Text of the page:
As the 18th National Congress of the Communist Party of China looms and Beijing is saddled with uncommonly odd restrictions, all eyes will soon turn towards the Great Hall of the People on the west side of Tian’anmen Square, one of the goofiest sacred spaces in the world. I am reminded of a piece entitled Beijing’s Building Revolution by Louisa Lim published on March 9, 2004 when Ms Lim (currently NPR correspondent in Beijing) was with the BBC. This is a good one to visit (or revisit) as we wait for the smoke to rise from …. Sorry, wrong authoritarian allusion. At any rate, below is an excerpt:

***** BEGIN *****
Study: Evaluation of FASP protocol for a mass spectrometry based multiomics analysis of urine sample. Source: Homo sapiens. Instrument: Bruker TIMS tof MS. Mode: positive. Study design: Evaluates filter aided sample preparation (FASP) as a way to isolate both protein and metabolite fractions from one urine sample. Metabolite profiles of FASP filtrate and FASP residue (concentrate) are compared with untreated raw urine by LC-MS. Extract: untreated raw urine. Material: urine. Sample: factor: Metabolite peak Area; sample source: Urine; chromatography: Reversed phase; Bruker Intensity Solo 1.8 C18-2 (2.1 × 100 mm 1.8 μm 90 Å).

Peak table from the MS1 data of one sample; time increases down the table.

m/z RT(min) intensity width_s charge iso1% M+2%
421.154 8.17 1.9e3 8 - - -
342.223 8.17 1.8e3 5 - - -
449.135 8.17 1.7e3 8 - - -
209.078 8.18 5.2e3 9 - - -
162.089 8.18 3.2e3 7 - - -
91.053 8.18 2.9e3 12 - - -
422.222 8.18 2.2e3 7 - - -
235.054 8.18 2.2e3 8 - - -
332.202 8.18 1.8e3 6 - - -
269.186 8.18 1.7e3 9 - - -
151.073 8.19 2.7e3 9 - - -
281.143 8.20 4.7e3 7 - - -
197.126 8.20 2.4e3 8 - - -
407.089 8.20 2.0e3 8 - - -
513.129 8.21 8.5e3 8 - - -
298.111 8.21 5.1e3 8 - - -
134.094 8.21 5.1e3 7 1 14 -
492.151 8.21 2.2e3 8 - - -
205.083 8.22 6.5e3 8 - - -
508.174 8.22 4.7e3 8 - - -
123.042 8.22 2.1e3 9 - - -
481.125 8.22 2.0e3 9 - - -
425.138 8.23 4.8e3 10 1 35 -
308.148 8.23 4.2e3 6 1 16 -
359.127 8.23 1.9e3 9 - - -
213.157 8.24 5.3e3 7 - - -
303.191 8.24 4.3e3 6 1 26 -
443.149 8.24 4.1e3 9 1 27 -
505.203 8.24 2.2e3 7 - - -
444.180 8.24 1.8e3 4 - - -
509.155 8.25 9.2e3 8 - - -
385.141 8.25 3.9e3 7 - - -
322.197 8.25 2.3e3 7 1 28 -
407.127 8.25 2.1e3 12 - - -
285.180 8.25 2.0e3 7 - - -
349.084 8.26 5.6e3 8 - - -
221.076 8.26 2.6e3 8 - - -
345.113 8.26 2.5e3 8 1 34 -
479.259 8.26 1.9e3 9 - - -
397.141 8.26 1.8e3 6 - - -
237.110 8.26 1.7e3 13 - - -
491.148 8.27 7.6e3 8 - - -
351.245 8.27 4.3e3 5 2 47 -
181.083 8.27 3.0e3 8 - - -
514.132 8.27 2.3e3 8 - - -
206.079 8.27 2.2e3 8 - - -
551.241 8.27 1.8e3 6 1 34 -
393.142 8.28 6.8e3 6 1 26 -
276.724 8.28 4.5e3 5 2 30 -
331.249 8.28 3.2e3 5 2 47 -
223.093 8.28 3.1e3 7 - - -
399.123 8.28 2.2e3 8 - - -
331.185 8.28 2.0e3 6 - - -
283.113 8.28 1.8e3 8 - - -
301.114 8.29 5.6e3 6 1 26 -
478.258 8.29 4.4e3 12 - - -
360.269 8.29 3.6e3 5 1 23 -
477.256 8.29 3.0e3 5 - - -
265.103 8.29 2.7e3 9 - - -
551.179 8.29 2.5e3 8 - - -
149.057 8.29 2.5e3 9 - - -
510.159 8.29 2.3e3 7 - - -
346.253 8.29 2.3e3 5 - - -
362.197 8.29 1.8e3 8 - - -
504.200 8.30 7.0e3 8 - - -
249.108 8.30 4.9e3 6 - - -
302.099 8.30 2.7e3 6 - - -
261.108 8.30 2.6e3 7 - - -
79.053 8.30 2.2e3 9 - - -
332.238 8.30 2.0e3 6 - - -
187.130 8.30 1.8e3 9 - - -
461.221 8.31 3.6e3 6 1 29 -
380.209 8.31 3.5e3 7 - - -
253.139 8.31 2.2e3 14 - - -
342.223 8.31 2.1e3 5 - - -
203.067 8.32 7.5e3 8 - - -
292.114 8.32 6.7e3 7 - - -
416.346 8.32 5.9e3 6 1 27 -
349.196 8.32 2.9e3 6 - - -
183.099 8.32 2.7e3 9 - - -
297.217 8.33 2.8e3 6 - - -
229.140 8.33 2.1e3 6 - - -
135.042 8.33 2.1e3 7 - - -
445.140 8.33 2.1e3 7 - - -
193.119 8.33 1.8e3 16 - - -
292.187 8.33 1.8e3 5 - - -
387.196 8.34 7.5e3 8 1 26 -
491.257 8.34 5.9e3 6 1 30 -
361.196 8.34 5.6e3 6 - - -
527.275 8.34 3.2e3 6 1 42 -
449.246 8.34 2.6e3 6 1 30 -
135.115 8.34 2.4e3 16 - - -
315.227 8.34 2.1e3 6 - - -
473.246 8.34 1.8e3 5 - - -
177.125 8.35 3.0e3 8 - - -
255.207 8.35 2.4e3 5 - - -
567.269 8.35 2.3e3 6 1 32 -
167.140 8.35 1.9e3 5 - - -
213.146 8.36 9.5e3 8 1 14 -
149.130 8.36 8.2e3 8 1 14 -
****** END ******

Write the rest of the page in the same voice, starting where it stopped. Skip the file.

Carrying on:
The Chinese Communist Party has always used architecture to present its public image.
Its familiar, forbidding face is Tiananmen Square with its huge open expanse flanked on both sides by massive monolithic porticoed buildings.
Zhang Kaiji designed one of those buildings, the National Museum of Revolutionary History. As one of the chief architects for the Chinese Communist party, he drew up the plans and supervised the buildings construction in just 10 months from start to finish in time for the 10th anniversary of Communist rule in 1959.
But at the age of 92 , Zhang Kaiji now wishes he’d done things differently.
“There are a lot of things I regret,” he told the BBC.
“Tiananmen Square is too big. We wanted to show how great our country was. At that time there was a feeling that bigger was better, but I think that is wrong. It was just to show off. It wasn’t really to serve the people,” he said.